The 26th UN Climate Change Conference (COP26) is scheduled for 31 October to 12 November in Glasgow. This is the 26th of the annual conferences and is special in that parties will be expected to ratchet up their climate goals over their pledges made when the Paris Agreement was signed in 2015.
Judging by a major leak of submissions to the scientists compiling the Intergovernmental Panel on Climate Change report, some governments are trying to ratchet down the climate goals. The leaks reveal intense lobbying efforts to change the language of the report in order to better satisfy what the lobbyists perceive as their economic interests.
For example, beef-producing countries Argentina and Brazil argue against evidence in the draft report that reducing meat consumption is necessary to reduce greenhouse gas emissions. This is particularly disturbing considering that Brazil is responsible for the Amazon rain forest, an immense carbon sink, and cattle ranching is the primary driver of forest destruction in the Amazon.
Chief among the shirkers are a number of fossil fuel producers. Saudi Arabia, the world’s major oil producer after the U.S., argues that urgent action to tackle the climate crisis isn’t even necessarily needed. They insist that technologies such as carbon capture and storage could bear enough of the load, technologies that Duncan McClaren, a Research Fellow at Lancaster Environment Centre, aptly refers to as “technologies of prevarication.”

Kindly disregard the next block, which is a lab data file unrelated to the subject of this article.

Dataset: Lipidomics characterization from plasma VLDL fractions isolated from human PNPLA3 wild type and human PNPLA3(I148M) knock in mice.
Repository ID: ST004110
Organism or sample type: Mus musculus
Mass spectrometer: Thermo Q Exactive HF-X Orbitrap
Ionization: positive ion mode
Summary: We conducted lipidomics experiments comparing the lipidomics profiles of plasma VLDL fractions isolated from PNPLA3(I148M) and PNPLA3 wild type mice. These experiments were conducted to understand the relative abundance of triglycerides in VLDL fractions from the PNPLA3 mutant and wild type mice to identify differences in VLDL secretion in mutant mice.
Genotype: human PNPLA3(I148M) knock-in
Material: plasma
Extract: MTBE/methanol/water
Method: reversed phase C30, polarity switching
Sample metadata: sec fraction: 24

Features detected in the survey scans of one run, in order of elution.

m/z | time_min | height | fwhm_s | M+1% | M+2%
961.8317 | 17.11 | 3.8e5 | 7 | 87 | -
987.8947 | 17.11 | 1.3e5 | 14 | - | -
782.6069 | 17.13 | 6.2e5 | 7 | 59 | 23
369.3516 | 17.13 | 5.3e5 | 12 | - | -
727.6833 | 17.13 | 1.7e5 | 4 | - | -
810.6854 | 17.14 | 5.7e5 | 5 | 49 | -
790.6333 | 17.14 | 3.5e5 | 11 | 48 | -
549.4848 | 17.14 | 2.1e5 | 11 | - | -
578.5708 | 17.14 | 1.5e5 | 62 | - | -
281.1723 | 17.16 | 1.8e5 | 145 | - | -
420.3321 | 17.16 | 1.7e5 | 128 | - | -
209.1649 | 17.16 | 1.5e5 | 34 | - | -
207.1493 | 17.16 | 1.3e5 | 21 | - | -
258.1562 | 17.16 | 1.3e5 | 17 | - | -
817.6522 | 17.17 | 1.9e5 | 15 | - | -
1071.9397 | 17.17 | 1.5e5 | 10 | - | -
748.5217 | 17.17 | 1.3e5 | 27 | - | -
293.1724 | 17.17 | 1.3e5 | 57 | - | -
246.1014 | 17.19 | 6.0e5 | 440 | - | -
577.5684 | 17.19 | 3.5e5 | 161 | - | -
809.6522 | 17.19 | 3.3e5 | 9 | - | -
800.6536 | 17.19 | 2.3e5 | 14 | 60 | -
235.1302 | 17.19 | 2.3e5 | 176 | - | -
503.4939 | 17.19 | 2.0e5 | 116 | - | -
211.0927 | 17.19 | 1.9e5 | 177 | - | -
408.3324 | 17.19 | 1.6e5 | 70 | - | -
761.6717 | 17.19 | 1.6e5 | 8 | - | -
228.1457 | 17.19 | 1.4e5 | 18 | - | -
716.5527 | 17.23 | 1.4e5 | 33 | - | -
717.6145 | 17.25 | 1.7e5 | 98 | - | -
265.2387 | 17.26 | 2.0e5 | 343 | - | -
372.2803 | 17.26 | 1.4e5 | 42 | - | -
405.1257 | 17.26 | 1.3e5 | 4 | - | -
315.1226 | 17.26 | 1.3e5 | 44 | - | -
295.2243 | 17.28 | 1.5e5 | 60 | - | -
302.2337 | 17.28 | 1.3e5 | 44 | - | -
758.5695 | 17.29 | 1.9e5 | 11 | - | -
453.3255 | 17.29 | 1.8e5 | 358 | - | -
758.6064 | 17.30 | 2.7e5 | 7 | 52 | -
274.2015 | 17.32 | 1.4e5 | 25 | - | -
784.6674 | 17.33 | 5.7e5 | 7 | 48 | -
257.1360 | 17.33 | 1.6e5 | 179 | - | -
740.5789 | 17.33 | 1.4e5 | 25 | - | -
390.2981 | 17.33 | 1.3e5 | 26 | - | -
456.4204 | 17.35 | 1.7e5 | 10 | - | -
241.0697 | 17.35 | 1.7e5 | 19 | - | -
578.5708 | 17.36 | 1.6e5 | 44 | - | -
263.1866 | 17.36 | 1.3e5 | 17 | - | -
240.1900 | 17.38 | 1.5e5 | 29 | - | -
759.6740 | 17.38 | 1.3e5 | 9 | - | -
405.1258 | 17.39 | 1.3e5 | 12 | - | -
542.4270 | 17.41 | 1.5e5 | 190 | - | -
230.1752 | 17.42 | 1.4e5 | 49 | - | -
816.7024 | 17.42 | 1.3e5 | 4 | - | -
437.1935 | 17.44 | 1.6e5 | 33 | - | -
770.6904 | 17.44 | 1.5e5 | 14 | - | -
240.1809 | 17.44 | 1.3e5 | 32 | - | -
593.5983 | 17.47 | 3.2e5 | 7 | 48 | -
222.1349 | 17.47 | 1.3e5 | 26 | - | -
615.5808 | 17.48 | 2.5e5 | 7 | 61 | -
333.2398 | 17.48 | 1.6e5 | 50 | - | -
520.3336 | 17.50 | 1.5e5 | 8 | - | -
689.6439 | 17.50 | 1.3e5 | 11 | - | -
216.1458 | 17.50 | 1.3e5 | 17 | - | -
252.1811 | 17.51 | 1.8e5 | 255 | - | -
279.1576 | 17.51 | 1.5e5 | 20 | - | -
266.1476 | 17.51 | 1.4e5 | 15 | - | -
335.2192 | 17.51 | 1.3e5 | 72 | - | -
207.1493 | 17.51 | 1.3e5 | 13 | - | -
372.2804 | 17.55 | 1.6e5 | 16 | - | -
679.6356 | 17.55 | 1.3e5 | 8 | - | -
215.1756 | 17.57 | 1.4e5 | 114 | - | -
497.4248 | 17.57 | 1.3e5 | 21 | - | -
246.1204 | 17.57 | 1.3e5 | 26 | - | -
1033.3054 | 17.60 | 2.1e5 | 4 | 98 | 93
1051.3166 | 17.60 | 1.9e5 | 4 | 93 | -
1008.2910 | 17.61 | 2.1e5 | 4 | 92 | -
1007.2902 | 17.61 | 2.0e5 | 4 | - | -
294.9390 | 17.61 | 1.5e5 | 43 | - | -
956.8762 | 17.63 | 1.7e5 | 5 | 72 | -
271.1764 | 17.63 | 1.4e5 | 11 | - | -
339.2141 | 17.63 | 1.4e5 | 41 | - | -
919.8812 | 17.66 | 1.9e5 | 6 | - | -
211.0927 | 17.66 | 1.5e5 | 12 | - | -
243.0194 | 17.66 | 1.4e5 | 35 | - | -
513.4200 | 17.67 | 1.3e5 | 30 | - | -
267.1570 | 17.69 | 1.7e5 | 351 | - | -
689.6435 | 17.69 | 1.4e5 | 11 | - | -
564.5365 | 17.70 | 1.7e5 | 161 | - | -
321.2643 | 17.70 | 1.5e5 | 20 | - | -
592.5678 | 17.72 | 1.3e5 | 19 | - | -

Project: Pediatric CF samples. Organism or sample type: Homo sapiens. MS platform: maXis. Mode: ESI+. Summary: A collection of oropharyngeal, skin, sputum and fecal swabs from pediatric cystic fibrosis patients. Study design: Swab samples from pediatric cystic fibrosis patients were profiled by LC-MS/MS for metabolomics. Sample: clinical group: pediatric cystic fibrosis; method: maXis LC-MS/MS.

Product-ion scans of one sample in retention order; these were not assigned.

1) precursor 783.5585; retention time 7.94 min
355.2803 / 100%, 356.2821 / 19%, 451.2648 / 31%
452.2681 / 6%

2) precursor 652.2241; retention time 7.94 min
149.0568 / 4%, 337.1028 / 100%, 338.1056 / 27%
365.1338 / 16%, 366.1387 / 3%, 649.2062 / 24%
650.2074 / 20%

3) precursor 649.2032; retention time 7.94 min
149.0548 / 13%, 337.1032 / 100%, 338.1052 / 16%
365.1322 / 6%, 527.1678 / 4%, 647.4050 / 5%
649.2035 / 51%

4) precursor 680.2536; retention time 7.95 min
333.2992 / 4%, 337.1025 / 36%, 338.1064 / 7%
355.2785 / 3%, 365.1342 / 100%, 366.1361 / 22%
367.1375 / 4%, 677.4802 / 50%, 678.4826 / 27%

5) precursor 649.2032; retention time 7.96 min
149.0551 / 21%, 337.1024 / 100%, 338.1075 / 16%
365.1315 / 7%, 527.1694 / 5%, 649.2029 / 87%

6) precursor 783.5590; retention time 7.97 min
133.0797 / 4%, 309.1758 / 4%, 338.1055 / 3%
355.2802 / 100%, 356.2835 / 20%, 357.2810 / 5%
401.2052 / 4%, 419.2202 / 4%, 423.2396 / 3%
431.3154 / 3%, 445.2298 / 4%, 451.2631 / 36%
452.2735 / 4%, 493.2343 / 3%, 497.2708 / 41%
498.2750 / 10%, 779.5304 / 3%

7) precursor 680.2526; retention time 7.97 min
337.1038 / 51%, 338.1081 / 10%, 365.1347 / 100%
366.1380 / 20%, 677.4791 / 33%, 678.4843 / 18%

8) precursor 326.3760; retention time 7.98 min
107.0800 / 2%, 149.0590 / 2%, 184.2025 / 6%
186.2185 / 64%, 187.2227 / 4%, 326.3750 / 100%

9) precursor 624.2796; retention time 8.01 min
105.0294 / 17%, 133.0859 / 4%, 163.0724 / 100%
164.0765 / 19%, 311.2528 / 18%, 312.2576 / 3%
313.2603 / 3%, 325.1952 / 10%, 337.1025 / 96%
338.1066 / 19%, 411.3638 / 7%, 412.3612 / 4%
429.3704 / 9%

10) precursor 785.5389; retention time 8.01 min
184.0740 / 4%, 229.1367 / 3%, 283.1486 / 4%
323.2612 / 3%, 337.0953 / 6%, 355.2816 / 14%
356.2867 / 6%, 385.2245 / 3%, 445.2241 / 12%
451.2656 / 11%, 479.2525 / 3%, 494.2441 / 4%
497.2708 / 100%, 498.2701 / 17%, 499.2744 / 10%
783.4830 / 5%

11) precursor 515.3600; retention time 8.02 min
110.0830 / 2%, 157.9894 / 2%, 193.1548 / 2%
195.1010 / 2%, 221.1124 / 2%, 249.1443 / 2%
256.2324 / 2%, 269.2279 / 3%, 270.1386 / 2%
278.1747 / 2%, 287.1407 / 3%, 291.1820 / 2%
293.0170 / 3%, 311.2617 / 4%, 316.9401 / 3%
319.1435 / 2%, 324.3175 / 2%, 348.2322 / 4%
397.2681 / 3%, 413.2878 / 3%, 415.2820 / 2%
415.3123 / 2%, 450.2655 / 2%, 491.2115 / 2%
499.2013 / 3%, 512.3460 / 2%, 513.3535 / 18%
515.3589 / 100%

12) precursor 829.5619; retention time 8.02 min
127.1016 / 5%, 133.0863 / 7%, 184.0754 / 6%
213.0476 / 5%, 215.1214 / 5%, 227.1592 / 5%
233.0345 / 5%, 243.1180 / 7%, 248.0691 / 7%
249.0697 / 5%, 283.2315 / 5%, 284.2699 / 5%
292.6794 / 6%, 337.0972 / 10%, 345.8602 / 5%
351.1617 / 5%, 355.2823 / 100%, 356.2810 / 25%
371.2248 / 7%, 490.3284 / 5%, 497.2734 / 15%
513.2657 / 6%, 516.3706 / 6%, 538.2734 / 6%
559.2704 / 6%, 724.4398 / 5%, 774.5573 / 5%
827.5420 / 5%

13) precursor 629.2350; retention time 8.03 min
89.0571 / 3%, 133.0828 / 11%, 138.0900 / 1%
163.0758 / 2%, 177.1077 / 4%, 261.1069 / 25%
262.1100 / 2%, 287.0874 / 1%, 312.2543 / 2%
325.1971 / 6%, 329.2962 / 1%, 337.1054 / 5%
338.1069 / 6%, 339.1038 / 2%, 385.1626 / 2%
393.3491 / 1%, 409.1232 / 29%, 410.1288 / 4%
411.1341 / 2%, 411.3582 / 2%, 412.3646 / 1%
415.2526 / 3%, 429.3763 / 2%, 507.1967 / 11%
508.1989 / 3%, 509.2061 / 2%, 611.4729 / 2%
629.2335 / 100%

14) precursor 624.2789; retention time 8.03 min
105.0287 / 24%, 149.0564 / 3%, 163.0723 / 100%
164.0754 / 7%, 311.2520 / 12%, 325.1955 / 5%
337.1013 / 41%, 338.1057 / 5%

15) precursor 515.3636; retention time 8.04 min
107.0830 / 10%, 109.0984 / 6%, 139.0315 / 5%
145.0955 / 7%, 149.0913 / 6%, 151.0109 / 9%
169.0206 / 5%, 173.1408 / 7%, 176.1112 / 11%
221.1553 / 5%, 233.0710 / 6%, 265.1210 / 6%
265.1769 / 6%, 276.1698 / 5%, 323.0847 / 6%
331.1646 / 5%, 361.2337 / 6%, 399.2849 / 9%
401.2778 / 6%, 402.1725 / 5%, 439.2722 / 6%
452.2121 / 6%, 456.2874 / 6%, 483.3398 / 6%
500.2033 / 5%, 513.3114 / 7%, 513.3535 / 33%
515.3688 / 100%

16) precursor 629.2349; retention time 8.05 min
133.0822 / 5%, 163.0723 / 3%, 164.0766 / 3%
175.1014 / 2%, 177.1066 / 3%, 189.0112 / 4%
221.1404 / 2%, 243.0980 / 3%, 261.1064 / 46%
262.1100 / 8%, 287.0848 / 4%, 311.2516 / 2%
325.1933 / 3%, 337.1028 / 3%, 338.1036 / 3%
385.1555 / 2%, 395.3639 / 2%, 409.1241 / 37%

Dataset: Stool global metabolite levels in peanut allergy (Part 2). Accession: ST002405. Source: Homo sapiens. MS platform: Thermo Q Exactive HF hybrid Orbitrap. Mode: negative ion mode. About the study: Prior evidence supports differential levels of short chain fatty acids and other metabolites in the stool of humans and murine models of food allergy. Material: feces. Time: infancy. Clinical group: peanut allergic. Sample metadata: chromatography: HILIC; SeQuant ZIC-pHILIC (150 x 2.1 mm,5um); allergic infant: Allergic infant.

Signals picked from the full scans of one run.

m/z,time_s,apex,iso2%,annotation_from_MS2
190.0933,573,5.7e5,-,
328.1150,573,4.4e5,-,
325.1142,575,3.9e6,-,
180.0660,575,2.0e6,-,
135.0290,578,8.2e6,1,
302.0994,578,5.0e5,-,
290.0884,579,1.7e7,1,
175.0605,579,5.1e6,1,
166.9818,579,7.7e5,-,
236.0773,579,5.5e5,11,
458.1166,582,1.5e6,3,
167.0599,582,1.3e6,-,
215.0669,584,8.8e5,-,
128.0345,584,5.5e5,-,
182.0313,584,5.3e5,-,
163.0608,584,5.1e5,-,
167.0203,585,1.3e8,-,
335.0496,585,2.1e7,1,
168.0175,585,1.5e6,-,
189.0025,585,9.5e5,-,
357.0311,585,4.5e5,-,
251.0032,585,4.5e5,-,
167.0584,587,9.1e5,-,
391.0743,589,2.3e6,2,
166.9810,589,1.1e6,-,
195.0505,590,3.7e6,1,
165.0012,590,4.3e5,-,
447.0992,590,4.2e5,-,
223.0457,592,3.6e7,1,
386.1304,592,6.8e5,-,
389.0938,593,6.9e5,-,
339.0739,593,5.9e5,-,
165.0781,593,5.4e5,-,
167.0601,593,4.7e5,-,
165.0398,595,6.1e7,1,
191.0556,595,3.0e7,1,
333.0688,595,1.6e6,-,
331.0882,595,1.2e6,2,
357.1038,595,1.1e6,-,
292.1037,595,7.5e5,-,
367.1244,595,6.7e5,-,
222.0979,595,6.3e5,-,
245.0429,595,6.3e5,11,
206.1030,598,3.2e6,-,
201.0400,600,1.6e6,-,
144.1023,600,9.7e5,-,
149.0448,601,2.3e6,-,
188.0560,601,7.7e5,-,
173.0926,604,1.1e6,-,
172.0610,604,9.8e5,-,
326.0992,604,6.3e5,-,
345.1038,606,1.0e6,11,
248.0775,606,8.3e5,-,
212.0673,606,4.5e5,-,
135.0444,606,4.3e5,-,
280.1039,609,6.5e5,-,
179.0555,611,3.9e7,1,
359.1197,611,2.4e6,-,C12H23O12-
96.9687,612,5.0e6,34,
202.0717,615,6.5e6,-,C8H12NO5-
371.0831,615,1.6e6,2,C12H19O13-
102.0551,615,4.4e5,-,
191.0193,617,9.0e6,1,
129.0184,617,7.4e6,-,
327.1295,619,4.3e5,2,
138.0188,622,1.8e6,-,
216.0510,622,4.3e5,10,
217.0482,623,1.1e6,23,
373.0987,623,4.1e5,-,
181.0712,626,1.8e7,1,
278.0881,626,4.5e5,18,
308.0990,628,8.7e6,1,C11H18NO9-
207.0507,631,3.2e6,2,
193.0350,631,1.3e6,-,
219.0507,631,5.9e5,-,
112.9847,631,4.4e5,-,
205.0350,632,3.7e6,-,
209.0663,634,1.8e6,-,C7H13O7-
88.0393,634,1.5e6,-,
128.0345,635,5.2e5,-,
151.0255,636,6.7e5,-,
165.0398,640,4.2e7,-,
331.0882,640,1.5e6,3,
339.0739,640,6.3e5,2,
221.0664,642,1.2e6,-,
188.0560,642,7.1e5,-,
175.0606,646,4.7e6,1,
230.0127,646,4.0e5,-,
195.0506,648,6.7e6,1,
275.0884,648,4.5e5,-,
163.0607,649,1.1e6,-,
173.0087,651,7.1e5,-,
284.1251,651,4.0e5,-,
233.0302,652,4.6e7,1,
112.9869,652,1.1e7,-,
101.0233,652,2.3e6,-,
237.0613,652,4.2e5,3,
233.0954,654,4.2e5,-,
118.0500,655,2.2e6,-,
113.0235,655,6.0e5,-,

A particular disappointing lobbyist is Australia. The Australian government rejects the conclusion that closing coal-fired power plants is necessary, even though ending the use of coal is one of the stated objectives of the conference. Indeed, it shares Saudi Arabia’s rejection of the IPCC’s analysis that fossil fuels urgently need to be phased out. In defiance of attempts to reduce coal production, Australia diligently increases its production.
Nations can be expected to promote their economic interests. At times even at cost to the environment. As an Albertan I am very much aware of that. But without sacrifices the conference is doomed. As are we. And seeing this kind of opposition by so many parties, one is discouraged.
When a rich nation such as Australia, which can afford more than most to make sacrifices and is almost designed for solar power, sees half the country incinerated by wildfires, and watches its major tourist attraction, the Great Barrier Reef, dying from warming, acidifying oceans, and still pushes for ever greater coal production, one is doubly discouraged.
COP26 has been described as “the world’s last best chance.” A failure here and global warming is on its way to catastrophic levels. Despite the shirkers, I remain hopeful that most countries will at least attend the conference in good faith. But will they make the necessary progress? I’m not taking bets.